Edward Gregson’s “Before the Cross”, originally a choral setting of words by Salvationist poet Peter Cooke, is one of the highlights of the recording, with Philip’s perceptive interpretation being matched by the sensitive playing of the band.  The arrangement was made especially for David Daws, and Philip’s performance compares very favourably with David’s own recording.

Kenneth Downie’s “Healing Waters” started out as a vocal solo to words by General Albert Orsborn which, in their earlier incarnation, were often featured by Salvation Army bandsmen singing as male choruses.  The melody captures well the yearning implicit in the lyrics, with at times angular phrases, and oblique shifts of harmony.

John Larsson’s melody “Someone Cares” is taken from the Salvation Army musical “Take over Bid”, and Ray Steadman-Allen has worked his own magic, with judicious changes of key and an effective countermelody for the soloist.

The name of Len Ballantine was well-known in the United Kingdom even before his appointment as leader of the International Staff Songsters, having spent many years as a professional musician and arranger in his native Canada before entering training as a Salvation Army officer. “Don’t Doubt Him Now” is a fine example of him in more reflective mood.

Philip Cobb is joined by Cory’s Musical Director Robert Childs in Ivor Bosanko’s “Time and Eternity”.  Written as a follow up to “I’ll not Turn Back”, it was commissioned for David Daws & Derick Kane, for the ISB recording “Renaissance”.  Robert may have stepped down from playing full time in order to concentrate on conducting, but he is playing as well as ever as he celebrates his half-century, and the two soloists blend well together.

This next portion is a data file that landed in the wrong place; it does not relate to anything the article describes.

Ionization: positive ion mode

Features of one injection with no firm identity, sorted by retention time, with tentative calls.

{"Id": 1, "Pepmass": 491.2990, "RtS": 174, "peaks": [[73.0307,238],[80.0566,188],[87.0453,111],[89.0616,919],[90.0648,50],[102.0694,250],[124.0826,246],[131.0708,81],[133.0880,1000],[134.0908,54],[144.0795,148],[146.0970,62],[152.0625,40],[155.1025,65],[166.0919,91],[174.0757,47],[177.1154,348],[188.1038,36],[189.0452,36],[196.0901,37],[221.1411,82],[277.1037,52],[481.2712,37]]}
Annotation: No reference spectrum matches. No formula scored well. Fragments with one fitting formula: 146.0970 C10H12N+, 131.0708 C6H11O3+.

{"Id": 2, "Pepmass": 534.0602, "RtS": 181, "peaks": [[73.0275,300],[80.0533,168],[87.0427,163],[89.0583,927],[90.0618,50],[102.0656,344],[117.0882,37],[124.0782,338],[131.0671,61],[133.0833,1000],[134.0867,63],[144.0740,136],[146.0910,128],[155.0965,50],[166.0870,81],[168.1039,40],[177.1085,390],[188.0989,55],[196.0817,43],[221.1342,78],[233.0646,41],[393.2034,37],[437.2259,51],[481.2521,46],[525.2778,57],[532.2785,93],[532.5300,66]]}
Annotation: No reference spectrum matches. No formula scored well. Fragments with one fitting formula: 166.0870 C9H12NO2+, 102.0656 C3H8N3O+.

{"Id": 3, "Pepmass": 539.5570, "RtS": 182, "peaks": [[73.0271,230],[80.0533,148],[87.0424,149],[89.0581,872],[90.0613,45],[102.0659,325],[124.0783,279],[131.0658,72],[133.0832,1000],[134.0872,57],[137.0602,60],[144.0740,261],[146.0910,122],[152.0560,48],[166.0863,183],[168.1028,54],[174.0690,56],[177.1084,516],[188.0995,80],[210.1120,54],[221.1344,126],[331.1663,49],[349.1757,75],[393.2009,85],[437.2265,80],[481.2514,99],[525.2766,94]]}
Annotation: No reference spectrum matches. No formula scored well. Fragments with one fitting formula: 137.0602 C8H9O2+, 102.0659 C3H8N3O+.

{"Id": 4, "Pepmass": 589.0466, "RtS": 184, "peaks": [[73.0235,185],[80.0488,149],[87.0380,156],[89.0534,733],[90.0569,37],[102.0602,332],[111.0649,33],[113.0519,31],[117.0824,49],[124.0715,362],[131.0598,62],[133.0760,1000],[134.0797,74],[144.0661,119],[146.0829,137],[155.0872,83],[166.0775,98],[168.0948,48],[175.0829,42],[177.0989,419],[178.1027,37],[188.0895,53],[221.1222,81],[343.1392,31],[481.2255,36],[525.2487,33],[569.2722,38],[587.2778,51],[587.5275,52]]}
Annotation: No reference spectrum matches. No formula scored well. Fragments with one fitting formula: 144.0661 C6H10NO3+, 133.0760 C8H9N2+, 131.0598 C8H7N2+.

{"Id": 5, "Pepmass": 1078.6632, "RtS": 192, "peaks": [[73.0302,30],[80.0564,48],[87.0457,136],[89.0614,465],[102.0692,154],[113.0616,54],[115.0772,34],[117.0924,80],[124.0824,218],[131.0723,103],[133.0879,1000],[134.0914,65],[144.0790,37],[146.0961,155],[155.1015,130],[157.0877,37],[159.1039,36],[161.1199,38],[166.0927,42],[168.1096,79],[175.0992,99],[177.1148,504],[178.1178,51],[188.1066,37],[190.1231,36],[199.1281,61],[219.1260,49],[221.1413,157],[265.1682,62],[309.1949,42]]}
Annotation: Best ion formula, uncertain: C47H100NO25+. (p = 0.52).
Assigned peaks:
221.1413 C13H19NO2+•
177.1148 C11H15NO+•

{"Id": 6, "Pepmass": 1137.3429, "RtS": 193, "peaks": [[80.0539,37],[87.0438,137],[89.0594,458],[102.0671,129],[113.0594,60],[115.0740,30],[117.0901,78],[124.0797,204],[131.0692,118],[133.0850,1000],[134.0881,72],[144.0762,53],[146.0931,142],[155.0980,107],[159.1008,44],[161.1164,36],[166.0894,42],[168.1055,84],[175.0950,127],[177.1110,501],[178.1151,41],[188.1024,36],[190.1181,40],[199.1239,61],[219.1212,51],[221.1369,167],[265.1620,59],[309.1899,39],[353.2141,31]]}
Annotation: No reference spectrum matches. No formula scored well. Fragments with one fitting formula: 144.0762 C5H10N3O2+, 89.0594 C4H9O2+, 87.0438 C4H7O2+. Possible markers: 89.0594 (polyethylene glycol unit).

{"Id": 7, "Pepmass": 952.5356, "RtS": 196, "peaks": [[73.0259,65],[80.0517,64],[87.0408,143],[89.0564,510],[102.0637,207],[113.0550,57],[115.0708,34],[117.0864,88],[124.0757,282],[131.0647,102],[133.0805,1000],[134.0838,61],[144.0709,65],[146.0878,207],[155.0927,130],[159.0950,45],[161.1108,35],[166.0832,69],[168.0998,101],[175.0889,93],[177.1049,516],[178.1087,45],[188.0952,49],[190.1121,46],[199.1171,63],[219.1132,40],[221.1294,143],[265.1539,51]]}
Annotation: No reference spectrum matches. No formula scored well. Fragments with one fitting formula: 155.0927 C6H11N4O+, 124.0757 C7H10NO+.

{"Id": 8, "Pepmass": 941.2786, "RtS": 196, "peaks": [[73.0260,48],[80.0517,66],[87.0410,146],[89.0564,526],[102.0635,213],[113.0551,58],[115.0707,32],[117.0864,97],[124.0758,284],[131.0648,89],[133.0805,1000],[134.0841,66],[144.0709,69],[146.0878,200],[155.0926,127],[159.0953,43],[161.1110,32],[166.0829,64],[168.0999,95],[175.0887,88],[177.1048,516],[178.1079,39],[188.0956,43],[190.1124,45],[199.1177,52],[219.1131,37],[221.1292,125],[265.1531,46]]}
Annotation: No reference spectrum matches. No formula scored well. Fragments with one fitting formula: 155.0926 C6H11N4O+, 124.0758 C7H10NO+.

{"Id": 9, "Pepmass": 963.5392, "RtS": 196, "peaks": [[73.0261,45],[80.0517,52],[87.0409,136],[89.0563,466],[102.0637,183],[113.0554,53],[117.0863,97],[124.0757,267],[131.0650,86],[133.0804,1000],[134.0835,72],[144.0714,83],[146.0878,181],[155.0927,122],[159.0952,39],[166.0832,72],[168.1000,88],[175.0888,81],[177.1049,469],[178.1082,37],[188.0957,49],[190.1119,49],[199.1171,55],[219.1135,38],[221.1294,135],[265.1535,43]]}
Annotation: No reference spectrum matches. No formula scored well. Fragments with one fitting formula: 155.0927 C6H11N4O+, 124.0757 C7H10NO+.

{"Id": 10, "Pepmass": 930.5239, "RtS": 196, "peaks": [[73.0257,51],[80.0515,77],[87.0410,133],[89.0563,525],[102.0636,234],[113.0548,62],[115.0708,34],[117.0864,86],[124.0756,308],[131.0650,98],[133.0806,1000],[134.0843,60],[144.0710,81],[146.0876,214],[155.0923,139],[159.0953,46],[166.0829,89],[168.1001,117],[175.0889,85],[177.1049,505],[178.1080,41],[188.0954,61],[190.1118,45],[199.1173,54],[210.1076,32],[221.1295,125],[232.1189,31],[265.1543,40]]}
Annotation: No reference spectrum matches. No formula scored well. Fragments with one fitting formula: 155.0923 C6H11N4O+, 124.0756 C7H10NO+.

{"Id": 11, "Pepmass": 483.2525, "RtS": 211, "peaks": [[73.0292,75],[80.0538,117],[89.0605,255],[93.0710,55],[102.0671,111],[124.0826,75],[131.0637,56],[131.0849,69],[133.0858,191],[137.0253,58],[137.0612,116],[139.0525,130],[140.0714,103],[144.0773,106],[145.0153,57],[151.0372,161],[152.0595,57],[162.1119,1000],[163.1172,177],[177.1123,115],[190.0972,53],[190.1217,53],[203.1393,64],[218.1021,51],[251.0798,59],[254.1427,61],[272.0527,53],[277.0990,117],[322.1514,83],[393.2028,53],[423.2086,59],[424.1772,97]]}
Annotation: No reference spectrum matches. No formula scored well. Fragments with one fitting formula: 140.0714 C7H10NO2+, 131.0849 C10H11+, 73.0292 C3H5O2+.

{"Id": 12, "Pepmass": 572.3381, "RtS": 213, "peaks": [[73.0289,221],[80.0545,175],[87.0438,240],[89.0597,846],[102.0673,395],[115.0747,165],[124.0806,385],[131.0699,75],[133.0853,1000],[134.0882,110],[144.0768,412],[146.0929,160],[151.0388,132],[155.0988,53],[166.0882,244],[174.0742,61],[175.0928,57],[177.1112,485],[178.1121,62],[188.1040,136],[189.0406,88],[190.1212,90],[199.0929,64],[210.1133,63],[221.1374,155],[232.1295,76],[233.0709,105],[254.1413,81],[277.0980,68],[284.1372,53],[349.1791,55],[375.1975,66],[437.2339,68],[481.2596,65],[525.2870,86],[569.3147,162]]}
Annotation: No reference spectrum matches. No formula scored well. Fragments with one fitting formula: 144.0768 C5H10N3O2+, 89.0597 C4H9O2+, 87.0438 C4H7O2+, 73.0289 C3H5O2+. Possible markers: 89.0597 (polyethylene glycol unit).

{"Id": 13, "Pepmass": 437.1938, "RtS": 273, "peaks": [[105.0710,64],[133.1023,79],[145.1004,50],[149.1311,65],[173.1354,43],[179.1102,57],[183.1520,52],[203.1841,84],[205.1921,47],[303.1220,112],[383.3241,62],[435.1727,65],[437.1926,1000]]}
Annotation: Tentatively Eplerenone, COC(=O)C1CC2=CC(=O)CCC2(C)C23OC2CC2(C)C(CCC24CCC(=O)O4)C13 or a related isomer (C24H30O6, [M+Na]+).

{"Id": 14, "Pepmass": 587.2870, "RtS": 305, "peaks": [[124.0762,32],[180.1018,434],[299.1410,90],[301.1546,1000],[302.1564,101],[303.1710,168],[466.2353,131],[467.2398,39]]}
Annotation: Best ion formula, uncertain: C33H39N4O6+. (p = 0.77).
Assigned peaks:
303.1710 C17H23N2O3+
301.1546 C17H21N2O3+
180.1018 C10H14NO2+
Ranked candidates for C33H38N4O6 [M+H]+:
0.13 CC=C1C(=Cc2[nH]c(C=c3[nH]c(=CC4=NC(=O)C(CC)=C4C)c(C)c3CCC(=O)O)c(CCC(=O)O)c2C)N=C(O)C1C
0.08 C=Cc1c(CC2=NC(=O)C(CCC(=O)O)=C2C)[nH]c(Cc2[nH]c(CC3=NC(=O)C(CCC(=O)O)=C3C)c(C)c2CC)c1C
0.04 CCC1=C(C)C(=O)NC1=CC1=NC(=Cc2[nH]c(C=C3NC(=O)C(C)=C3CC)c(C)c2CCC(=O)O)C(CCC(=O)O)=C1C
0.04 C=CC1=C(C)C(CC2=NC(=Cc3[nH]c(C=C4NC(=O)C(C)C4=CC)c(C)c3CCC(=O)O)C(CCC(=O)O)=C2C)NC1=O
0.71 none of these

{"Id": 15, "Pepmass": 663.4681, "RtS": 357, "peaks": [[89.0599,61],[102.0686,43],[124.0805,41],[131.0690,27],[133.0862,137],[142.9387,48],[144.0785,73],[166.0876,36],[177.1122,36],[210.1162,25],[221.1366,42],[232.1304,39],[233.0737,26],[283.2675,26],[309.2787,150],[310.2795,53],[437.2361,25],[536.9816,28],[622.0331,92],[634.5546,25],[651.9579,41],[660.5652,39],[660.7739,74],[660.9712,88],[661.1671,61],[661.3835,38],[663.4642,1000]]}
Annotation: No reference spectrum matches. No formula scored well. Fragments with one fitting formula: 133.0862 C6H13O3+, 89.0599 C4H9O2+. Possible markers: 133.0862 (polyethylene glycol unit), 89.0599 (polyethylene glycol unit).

Philip takes up the piccolo trumpet for Telemann’s “Concerto in D Major” and the “Te Deum Prelude” by Charpentier, in which he is accompanied by Benjamin Horden on the organ.  

The Telemann was originally written for string orchestra, but the organ makes an excellent substitute.  Philip’s playing is crisp and precise in the livelier movements, and he produces a beautifully clear tone in the slower sections, with the light registrations selected by Ben showing off the bright trumpet tone to good effect.   The Charpentier “Te Deum” will be familiar to many from its use in connection with various Eurovision programmes, but it is here imbued with a dignity far from the antics lauded by the late, lamented Eddy Waring in “Jeux sans frontieres”!

Kenny Baker’s “Virtuosity” has also been featured by Philip with the ISB and his reading has developed and matured in many ways.  He now seems much more at home with the style, and he has a wide range of inflections and tricks in his repertoire, bringing a personal touch to his interpretation that seems perfectly natural. 

The production is well up to the standards one has come to expect from Egon, with comprehensive notes by Kevin Ashman, biographies of the soloists, and a listing of those who played in the band for the recording.  Philip himself has added a note of thanks to various people who have assisted in the project, and in his career thus far.  

On this evidence, here is a young man with the potential to go along way, equally at home on cornet and trumpet, and able to adapt readily to various styles of music.  The programme chosen should appeal to a wide audience, and this recording will provide much enjoyment.

Peter Bale

What's on this CD?

1. Trumpet Call, Kenneth Downie, 5.27
2. Someone Cares, John Larsson arr. Ray Steadman-Allen, 3.51
3. Trumpet Concerto in D, Georg Philipp Telemann arr. R P Block, 7.23
4. Before The Cross, Edward Gregson, 3.41
5. Wondrous Day, Erik Leidzén, 6.28
6. Healing Waters, Kenneth Downie, 5.00
7. Don't Doubt Him Now, Leonard Ballantine arr. Craig Woodland, 3.27
8. Life Abundant, Robert Redhead, 10.55
9. Time and Eternity, Ivor Bosanko, 6.09
10. Virtuosity, Kenny Baker arr. Jack Peberdy, 4.21
11. Prelude to Te Deum, Marc Antoine Charpentier arr. P White, 1.27